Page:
UI - 11778748
AU - Inoue H
TI - Endoscopic mucosal resection for the entire gastrointestinal mucosal lesions.
SO - Gastrointest Endosc Clin N Am 2001 Jul;11(3):459-78
AD - Department of Gastroenterology, Showa Northern Yokohama Hospital School of Medicine, Showa University, Japan. email@example.com
In general, mucosal cancer of the gastrointestinal tract has the lowest risk of lymph node metastasis, and is curatively managed by the EMR procedure.
UI - 11778751
AU - Tada M
TI - Endoscopic mucosal resection of the stomach: initial description.
SO - Gastrointest Endosc Clin N Am 2001 Jul;11(3):499-510
AD - Division of Gastroenterology, Saitama Cancer Center, Japan. firstname.lastname@example.org
A quantitative change of the enlargement of the biopsy specimen resulted in a qualitative change for endoscopy from only diagnosis to include therapy. This change of quality was also caused by another quantitative change of the size of detectable lesion, which was made smaller.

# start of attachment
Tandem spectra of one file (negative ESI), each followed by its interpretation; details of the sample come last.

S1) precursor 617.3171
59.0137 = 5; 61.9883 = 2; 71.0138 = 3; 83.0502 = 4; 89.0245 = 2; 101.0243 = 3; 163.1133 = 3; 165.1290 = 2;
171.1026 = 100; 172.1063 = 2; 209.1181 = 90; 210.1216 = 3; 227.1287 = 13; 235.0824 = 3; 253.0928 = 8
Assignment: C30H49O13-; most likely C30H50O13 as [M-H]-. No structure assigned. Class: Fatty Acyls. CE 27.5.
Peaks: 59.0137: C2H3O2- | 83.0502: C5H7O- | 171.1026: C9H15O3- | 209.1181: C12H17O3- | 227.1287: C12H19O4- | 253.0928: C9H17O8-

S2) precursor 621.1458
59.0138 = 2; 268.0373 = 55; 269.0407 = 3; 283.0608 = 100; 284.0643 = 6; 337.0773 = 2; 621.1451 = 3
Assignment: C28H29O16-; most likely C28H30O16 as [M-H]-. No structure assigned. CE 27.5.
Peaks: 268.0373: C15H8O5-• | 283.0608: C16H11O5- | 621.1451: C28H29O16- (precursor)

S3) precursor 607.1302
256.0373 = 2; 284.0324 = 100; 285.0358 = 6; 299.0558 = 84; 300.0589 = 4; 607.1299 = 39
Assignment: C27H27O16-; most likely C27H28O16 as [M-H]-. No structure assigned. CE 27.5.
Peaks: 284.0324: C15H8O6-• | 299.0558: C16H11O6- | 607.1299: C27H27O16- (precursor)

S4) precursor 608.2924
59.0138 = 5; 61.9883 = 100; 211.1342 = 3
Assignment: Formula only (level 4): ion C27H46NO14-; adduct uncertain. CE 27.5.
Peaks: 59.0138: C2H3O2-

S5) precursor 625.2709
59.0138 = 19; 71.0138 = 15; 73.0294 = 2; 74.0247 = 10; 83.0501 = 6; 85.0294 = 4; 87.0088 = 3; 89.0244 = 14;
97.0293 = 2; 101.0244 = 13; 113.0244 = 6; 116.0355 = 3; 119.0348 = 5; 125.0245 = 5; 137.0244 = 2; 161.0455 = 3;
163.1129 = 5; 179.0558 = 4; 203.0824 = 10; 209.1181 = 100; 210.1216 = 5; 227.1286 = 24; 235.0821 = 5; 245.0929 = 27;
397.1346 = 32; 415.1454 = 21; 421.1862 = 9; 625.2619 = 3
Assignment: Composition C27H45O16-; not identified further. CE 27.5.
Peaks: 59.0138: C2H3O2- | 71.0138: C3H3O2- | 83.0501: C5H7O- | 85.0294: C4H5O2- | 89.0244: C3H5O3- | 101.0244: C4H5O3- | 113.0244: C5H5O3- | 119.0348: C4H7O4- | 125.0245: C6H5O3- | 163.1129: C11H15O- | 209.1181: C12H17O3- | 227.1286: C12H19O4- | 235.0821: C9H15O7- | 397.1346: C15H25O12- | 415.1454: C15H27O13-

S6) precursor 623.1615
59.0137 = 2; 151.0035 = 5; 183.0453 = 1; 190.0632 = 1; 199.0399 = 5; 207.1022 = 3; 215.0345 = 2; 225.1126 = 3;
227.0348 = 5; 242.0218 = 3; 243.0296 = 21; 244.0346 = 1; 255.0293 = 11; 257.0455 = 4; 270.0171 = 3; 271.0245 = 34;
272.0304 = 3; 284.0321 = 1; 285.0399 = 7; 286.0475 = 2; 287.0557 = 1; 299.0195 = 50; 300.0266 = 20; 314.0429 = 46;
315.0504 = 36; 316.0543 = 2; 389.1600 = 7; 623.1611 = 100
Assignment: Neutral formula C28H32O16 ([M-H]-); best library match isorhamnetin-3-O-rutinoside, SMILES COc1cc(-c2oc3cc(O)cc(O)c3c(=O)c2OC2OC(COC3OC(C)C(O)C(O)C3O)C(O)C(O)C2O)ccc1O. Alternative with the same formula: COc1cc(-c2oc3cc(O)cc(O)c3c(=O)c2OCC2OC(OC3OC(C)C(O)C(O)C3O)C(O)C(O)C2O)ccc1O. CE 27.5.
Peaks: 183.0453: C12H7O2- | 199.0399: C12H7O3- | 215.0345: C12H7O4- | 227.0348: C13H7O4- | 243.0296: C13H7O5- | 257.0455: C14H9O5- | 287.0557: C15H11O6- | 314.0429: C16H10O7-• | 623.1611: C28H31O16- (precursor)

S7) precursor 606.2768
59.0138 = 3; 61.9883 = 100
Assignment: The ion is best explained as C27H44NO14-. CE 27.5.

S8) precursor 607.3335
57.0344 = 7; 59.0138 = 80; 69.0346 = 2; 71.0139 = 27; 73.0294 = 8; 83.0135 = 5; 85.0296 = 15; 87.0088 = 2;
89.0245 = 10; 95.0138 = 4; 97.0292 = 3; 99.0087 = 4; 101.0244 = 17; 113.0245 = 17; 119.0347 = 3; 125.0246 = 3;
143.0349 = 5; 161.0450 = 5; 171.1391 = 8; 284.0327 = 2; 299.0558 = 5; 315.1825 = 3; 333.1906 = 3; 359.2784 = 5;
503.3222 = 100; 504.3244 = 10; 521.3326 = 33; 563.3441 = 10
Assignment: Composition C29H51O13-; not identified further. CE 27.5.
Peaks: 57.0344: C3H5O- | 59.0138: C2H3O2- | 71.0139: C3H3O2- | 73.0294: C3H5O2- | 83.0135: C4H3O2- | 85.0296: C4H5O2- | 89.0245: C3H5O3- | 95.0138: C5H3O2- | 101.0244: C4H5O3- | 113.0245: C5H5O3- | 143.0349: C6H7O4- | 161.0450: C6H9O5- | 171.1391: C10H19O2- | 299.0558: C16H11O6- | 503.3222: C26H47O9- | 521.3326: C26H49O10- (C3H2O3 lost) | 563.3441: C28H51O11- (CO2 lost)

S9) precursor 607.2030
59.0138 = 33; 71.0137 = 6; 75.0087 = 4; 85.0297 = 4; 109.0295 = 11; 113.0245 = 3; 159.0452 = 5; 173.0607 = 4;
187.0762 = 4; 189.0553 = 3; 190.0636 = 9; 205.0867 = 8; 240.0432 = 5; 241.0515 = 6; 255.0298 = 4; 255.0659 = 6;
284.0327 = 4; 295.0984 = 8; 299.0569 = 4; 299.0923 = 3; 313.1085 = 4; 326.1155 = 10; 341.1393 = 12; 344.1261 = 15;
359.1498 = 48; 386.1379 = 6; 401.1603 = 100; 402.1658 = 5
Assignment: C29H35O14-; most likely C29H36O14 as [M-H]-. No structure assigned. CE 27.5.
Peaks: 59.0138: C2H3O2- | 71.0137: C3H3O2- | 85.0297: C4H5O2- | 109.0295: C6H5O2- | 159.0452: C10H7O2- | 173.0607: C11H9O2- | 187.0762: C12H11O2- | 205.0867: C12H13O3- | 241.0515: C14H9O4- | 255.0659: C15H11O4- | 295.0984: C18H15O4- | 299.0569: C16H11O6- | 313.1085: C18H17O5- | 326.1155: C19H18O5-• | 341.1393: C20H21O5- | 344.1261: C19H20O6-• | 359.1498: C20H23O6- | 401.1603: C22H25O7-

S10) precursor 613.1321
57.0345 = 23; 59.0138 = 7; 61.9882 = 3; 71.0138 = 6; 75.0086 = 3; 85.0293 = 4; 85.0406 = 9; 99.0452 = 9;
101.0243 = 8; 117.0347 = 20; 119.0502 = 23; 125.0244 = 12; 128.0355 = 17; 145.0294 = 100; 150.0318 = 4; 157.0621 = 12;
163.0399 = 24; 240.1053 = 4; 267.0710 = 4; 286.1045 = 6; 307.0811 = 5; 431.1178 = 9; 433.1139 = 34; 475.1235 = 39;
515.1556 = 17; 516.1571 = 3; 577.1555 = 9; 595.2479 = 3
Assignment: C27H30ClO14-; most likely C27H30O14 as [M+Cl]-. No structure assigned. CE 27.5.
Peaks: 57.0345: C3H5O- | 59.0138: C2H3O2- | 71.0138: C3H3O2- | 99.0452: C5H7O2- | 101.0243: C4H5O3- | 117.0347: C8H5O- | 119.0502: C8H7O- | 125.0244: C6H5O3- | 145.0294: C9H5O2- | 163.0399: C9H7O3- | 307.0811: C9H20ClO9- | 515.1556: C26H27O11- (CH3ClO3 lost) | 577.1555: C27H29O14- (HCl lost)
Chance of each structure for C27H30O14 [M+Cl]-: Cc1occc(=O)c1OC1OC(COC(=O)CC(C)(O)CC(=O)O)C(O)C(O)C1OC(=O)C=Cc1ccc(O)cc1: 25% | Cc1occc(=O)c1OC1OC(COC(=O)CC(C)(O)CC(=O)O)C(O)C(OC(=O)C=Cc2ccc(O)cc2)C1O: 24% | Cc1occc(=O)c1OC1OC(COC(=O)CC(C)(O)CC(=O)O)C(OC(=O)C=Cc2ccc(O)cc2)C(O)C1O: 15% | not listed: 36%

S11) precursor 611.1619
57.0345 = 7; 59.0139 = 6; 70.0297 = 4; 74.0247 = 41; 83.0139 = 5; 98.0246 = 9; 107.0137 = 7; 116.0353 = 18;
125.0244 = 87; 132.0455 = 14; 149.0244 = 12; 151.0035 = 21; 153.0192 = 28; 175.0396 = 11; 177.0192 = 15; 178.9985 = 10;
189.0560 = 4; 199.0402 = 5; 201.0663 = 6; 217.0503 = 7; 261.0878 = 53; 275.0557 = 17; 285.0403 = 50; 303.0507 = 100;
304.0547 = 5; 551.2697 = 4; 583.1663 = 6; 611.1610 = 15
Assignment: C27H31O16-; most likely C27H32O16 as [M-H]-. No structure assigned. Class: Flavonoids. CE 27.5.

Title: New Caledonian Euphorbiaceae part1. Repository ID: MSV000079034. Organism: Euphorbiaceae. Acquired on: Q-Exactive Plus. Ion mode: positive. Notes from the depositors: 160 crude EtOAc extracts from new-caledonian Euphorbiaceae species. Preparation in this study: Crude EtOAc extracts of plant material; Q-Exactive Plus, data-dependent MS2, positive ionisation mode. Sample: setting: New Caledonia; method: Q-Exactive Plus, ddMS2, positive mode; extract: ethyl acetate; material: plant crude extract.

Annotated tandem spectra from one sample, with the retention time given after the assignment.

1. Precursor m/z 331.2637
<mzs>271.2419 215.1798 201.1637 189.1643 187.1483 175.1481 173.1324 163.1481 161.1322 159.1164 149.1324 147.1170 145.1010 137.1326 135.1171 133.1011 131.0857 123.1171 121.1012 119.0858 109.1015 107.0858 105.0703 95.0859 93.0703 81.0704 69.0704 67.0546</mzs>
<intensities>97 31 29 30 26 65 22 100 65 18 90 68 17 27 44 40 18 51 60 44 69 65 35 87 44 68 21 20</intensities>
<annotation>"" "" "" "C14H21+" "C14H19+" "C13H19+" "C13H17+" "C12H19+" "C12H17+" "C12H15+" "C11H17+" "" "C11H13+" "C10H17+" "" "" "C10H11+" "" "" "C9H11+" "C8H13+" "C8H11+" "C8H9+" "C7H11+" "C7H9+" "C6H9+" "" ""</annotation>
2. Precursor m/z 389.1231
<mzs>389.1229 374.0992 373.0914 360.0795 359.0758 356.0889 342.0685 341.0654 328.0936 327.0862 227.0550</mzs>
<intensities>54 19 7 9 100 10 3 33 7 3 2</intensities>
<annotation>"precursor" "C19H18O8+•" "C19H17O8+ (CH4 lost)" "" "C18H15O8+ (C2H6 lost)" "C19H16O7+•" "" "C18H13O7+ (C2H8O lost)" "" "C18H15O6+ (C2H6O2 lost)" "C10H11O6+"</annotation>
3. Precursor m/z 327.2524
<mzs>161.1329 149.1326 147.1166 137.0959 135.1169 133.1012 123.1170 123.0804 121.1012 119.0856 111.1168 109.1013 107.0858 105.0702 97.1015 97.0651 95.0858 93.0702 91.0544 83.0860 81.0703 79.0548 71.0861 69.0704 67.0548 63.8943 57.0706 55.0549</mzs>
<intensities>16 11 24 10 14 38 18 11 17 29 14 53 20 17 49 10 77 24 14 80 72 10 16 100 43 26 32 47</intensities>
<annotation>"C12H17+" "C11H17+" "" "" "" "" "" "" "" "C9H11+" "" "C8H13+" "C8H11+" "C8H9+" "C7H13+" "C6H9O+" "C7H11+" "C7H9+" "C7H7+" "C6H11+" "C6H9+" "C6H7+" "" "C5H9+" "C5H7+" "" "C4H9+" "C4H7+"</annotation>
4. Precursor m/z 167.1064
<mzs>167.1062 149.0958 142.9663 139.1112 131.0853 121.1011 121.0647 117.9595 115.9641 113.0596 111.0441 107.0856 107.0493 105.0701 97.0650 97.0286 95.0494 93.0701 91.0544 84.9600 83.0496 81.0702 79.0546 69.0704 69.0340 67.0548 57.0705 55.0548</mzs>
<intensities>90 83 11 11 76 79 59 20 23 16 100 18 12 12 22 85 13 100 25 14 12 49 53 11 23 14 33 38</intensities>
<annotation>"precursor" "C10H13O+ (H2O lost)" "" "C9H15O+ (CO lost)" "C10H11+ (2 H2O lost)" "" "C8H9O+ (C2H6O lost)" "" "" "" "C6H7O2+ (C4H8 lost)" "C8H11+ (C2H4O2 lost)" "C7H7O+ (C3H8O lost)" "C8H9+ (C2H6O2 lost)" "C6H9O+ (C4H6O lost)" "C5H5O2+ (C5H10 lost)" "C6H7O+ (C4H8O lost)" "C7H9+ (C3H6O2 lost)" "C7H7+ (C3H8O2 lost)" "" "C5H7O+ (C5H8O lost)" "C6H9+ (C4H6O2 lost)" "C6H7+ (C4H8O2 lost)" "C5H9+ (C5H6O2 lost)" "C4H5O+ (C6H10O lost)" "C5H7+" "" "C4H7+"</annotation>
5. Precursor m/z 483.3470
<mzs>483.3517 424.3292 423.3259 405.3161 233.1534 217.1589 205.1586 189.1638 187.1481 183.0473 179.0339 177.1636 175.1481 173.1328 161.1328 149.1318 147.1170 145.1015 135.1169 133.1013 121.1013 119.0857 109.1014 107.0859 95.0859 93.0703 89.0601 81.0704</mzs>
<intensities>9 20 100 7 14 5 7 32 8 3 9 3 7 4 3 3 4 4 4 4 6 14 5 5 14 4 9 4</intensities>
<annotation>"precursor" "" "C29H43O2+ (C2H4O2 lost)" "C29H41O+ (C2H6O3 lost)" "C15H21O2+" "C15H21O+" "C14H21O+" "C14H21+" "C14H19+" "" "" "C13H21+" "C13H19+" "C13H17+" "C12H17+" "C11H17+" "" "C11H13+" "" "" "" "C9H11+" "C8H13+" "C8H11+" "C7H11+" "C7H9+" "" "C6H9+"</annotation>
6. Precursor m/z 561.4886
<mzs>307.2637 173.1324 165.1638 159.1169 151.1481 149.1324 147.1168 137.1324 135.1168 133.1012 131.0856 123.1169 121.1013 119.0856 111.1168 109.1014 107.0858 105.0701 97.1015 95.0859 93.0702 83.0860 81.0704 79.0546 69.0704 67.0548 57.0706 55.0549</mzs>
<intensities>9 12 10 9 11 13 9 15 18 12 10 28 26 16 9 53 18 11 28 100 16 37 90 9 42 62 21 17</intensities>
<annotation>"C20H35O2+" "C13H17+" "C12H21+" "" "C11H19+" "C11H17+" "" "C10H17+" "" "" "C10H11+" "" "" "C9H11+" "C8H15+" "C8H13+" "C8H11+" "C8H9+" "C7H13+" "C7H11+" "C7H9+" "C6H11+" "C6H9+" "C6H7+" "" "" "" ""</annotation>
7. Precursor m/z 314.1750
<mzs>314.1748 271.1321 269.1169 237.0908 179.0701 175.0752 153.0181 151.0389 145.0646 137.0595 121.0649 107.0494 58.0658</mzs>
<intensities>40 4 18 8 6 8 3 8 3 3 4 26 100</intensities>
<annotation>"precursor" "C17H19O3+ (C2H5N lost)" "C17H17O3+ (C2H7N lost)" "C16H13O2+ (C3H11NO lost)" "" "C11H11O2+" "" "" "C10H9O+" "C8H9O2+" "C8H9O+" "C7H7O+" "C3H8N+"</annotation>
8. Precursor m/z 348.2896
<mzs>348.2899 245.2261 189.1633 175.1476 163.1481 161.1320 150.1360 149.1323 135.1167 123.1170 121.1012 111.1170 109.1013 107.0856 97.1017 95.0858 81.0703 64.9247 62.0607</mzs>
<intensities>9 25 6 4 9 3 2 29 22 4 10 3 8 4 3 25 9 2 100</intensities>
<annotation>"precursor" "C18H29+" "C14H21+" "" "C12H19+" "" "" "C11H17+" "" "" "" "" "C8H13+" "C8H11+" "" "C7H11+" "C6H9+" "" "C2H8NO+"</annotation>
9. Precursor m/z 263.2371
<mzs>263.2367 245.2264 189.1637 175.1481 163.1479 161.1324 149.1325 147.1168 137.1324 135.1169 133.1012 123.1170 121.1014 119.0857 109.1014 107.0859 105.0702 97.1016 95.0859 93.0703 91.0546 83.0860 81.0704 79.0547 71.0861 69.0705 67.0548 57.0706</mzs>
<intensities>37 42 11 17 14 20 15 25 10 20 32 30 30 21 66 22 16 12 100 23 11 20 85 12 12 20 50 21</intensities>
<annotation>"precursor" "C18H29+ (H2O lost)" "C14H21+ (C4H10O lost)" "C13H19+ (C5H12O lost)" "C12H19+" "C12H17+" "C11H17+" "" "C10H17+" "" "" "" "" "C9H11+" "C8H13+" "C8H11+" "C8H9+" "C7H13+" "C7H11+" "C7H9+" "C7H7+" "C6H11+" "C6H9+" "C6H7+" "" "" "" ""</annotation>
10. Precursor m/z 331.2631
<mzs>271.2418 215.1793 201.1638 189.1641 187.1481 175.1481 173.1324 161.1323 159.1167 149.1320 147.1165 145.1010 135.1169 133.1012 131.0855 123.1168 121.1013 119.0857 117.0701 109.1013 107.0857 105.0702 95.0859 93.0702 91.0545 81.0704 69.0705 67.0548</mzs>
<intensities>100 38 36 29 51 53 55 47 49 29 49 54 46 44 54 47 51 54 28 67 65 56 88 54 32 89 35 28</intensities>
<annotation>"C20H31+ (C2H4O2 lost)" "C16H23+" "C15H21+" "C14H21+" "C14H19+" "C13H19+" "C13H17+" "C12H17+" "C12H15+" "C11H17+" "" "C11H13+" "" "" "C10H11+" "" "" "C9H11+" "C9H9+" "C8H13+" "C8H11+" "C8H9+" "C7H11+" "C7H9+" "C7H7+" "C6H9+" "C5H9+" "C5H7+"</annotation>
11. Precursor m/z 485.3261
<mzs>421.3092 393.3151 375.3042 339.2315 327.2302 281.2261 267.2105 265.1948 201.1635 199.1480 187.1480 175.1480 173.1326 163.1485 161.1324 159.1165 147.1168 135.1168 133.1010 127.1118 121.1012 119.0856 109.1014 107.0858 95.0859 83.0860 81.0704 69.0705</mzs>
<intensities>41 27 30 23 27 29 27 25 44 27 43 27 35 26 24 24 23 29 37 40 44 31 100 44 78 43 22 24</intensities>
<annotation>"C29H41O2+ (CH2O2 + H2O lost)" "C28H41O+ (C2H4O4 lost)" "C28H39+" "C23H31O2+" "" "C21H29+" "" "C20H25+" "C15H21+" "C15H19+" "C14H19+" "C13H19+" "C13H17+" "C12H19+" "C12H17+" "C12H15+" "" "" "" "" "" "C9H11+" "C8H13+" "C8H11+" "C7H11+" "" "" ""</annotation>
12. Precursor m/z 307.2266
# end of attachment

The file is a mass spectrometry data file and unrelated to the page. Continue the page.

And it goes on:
UI - 11778752
AU - Suzuki H
TI - Endoscopic mucosal resection using ligating device for early gastric cancer.
SO - Gastrointest Endosc Clin N Am 2001 Jul;11(3):511-8
AD - Department of Endoscopy, Jikei University School of Medicine, Tokyo, Japan.
The advent of EMR made a major change in the strategy for early gastric cancer. Recently, many modified EMR techniques have been developed, such as using an endoscopic cap, a special tube, and so forth. We regard EMR-L as the first-line procedure because of its simplicity and ease, and it is hoped that all endoscopists will learn this procedure to improve the quality of life of patients who suffer from gastric cancer.
UI - 9424910
AU - Gorka Z; Wojtyczka A; Lampe P; Nowak J; Kusnierz K
TI - [Total gastrectomy using Longmire's and Roux method. Evaluation of the invagination technique for esophageal-jejunal anastomosis]